If you are able bodied, it can be hard to realize how difficult everyday situations can be for someone with a disability. As doulas, we all believe everyone deserves to give birth with dignity. Accessibility in birth is an important part of ensuring that.
We have seen people from all demographics give birth both with and without care they should deserve. Some facilities and providers do not ensure everyone gives birth with dignity. This is something which can impact anyone.
However, people with disabilities are disproportionately impacted by poor support and lack of accommodations. At IDI, we want to ensure our doulas are prepared to support all people. That is why we offer our Diversity, Equity, and Inclusion for Birth Workers course.
Accessibility in Birth – Why It Matters
Maternal infant morbidity and mortality measure the overall wellness of a community, country, group, etc. When we see disparities in those numbers among certain groups, we know we are not doing something well.
Parents with disabilities often report issues with practical accessibility which directly impacts care. One study found:
“Only 17.2%, however, received any information or training on the provision of healthcare to women with disabilities. Eighty-one percent agreed somewhat or strongly that women with disabilities are less likely to receive comprehensive reproductive healthcare.”
With the data the study determined:
“Women with disabilities require reproductive healthcare no less than women without disabilities; however, the evidence consistently identifies disparities.”
When creating of DEI course, we spoke with several individuals who had experience being pregnant and parenting with a disability. One wheelchair user stated her OB/GYN provider was never able to weigh her properly. She was left wondering if weight had any impact on her gestational diabetes diagnosis.
When it comes to birth, we know that mobility can be helpful both for labor progress and comfort. Yet patients with mobility aids are not necessarily guaranteed a room with space to use their aids. This can lead to having limited options during birth.
If less than 18% of providers have any training in supporting women with disabilities while providing OB/GYN care, they may not even realize the lack of accessibility in birth their patients are facing.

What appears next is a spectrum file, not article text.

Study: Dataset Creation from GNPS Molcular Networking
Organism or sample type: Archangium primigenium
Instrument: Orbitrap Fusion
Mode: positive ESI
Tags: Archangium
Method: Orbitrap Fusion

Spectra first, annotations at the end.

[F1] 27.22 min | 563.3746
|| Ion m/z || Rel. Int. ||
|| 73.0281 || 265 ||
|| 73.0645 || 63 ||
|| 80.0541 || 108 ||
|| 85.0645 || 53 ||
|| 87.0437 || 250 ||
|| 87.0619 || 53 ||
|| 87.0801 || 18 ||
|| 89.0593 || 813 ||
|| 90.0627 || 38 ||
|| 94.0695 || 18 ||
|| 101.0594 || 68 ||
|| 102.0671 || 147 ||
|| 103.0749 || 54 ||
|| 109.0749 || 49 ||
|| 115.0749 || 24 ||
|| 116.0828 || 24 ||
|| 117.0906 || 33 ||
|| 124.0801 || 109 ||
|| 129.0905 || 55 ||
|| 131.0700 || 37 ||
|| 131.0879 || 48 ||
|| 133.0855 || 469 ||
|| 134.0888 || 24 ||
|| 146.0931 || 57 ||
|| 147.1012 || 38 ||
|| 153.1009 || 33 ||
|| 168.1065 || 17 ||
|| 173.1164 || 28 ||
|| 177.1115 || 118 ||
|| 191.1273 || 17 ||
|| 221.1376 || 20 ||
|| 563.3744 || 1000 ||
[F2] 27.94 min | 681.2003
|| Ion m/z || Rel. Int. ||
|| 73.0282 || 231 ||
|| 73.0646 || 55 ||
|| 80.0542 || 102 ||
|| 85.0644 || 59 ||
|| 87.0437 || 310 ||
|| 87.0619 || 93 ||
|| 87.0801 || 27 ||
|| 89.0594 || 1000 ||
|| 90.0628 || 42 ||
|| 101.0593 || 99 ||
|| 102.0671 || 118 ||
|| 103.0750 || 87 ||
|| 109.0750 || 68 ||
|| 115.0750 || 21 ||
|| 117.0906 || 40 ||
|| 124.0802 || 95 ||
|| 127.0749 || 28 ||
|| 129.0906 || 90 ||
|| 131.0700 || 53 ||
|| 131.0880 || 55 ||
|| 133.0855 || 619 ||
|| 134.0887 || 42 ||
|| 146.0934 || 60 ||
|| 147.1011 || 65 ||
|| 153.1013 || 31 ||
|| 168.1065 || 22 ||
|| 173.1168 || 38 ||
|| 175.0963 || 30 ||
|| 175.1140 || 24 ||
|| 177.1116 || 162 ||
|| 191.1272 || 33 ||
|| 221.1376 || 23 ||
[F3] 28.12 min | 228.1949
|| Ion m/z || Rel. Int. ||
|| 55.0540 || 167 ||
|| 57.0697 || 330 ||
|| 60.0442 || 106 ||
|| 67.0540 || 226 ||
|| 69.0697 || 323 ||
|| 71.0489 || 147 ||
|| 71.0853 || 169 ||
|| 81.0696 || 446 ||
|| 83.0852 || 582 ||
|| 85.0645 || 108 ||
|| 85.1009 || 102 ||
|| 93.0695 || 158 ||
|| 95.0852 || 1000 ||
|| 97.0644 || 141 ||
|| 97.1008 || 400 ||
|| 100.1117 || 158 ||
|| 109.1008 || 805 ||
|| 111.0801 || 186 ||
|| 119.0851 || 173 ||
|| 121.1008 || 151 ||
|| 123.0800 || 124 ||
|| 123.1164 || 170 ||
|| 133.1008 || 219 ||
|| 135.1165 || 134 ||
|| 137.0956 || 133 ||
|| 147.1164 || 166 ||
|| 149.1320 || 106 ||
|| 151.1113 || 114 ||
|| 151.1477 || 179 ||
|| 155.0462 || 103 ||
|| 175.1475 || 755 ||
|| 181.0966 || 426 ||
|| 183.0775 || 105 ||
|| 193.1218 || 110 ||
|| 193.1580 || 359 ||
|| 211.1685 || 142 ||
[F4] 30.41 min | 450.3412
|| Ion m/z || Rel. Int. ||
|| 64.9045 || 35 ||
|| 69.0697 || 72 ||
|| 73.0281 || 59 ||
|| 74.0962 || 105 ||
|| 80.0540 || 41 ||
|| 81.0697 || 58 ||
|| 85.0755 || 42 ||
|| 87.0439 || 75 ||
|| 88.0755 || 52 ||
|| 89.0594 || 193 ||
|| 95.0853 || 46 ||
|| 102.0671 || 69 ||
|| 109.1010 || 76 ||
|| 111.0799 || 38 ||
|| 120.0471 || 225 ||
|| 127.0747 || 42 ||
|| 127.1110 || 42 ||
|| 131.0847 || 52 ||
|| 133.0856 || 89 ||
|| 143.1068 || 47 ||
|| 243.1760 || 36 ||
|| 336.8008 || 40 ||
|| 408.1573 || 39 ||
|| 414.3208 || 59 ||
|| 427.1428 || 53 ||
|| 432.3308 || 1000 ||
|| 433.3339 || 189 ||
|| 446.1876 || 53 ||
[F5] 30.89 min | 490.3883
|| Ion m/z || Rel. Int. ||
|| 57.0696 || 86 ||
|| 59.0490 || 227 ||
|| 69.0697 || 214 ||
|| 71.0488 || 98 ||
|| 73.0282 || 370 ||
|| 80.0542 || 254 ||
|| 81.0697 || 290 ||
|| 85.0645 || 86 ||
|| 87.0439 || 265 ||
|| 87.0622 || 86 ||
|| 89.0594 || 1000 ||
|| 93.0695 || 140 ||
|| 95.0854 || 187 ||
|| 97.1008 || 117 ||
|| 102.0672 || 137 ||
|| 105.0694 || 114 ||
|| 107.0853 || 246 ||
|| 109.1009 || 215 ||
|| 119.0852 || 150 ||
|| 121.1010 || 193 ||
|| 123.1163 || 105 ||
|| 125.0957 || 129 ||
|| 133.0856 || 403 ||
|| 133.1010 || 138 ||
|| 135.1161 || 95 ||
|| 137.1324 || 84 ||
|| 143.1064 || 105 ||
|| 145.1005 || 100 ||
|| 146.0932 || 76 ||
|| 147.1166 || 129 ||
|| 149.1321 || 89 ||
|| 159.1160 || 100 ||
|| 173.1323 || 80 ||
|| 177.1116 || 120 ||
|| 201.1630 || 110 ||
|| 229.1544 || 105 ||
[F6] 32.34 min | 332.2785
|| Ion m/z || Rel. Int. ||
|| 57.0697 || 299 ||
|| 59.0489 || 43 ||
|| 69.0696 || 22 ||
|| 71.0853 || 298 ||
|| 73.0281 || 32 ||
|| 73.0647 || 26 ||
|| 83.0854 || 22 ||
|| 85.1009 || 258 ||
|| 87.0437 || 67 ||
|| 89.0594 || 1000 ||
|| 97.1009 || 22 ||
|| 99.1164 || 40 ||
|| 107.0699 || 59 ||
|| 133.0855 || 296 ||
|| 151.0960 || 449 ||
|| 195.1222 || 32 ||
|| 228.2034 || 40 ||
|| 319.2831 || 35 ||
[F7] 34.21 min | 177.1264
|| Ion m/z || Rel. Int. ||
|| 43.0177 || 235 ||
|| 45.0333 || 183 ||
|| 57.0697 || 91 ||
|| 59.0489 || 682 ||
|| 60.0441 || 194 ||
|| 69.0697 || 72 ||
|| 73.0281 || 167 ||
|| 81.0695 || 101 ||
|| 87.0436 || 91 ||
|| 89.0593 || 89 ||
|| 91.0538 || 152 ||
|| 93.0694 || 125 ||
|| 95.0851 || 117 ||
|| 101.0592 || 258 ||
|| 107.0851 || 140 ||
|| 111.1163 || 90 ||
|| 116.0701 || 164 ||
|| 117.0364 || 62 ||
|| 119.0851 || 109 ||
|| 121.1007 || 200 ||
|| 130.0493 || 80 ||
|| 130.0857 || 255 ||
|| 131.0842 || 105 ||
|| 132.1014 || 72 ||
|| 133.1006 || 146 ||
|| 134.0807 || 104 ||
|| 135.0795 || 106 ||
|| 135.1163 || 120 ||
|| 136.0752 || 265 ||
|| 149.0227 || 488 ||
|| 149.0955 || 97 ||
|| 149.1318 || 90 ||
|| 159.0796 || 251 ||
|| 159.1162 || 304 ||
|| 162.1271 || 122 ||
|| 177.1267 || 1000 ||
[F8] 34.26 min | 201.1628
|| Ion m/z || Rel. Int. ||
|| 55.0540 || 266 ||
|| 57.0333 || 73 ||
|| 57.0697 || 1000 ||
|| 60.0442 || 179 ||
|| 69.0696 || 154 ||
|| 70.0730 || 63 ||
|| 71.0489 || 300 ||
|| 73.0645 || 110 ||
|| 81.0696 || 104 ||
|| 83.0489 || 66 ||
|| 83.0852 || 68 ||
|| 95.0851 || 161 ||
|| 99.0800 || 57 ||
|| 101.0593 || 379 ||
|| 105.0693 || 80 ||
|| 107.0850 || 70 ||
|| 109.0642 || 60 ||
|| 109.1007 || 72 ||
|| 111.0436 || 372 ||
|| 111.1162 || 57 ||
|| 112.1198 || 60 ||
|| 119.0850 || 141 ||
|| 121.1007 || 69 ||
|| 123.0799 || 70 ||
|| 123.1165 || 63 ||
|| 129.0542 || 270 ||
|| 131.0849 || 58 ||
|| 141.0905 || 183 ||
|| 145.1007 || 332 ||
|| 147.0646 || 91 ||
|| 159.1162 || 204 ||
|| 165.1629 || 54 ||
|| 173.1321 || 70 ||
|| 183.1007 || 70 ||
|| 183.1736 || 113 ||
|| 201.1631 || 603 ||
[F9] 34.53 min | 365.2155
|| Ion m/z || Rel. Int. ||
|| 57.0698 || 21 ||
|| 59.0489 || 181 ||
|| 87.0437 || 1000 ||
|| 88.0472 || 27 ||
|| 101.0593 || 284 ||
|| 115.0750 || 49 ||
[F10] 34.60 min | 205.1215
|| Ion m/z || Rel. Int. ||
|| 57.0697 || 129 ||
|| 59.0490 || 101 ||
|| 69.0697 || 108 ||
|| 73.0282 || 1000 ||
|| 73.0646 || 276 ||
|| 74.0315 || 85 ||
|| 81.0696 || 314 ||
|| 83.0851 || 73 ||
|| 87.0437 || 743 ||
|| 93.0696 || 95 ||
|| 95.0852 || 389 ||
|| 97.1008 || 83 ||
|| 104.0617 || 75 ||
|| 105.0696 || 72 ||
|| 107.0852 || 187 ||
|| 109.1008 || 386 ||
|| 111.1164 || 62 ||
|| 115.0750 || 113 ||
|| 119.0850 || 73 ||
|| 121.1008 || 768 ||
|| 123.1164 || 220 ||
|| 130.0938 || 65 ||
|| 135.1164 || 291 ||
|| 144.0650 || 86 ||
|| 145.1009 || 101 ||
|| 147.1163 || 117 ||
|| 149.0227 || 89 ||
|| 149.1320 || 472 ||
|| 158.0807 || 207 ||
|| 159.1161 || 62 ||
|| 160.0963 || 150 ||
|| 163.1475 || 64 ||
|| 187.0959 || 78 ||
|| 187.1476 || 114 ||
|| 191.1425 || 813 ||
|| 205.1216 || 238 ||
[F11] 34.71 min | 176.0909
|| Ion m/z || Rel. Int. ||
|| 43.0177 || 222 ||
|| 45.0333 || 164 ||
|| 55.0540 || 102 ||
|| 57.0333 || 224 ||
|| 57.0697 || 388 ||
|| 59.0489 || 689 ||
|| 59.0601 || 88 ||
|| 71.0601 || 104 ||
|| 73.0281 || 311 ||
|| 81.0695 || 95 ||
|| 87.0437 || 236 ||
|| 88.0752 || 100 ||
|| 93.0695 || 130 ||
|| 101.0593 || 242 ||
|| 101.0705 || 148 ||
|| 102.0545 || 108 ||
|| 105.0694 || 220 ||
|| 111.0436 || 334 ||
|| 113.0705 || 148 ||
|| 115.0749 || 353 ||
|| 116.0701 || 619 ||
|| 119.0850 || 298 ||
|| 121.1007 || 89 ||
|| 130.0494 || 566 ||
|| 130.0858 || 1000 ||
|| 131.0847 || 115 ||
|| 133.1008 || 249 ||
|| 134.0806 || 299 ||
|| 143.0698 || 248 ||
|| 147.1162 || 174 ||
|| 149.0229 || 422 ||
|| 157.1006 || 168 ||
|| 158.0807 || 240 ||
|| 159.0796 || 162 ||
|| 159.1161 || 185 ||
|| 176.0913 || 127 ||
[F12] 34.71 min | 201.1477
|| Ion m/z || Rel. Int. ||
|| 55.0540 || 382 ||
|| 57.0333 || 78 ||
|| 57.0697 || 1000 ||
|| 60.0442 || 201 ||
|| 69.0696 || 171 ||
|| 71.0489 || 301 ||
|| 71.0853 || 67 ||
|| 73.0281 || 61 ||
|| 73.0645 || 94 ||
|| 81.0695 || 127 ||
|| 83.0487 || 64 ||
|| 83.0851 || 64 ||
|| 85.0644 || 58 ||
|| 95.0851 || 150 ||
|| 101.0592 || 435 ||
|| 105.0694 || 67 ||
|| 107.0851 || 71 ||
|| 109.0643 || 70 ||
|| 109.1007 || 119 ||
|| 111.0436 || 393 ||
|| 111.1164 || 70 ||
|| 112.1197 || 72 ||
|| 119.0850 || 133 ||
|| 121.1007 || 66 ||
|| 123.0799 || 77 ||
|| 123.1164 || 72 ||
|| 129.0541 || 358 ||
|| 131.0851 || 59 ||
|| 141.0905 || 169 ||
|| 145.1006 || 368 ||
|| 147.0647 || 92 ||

Listen to People With Disabilities
Providing accessible birth care is a vital part of public health. In fact, it is a global concern. The World Health Organization recently published an article, A quest for dignified health care for women with disabilities, highlighting the birth experience of a woman with disabilities.
‘“No, no, no! We don’t want to take care of her!” These were the words that Coumba Ndiaye, from Dakar, Senegal, heard repeatedly when she sought care to deliver her baby. She approached four health centres, but all refused her, saying her disability (related to polio as a child) would make the delivery “too complicated.”’
She was eventually referred to a hospital, where she was met with immediate insistence that she have a c-section birth. One respectful health worker stepped in to assist her in having a vaginal birth. However, just an hour after birth, no one aided her in moving, and when she fell, she hemorrhaged. She would not wake up for two days and was directed to not have more children.
While she was eventually able to find some care, she was turned away several times first. She went on to have complications that may have been preventable with a bit of support and accommodations.
Be sure to read her entire story, on the WHO site.
To understand how to best support our clients with disabilities, we need to listen to their experiences.
How Can We Support Accessibility in Birth?
As doulas, we can listen to our clients. We can also guide them to ask their provider questions about the birthing facilities.
There is a great likelihood that your client is used to having to advocate for themselves. However, in this instance you can bring your birth experience to help them know what to ask about. You can also remind and encourage them they have the right to a dignified birth experience.
You can also be an ally and support disability and accessibility advocates within your community.
Looking for more tools to support clients? Be sure to register for our Diversity, Equity, and Inclusion for Birth Workers course.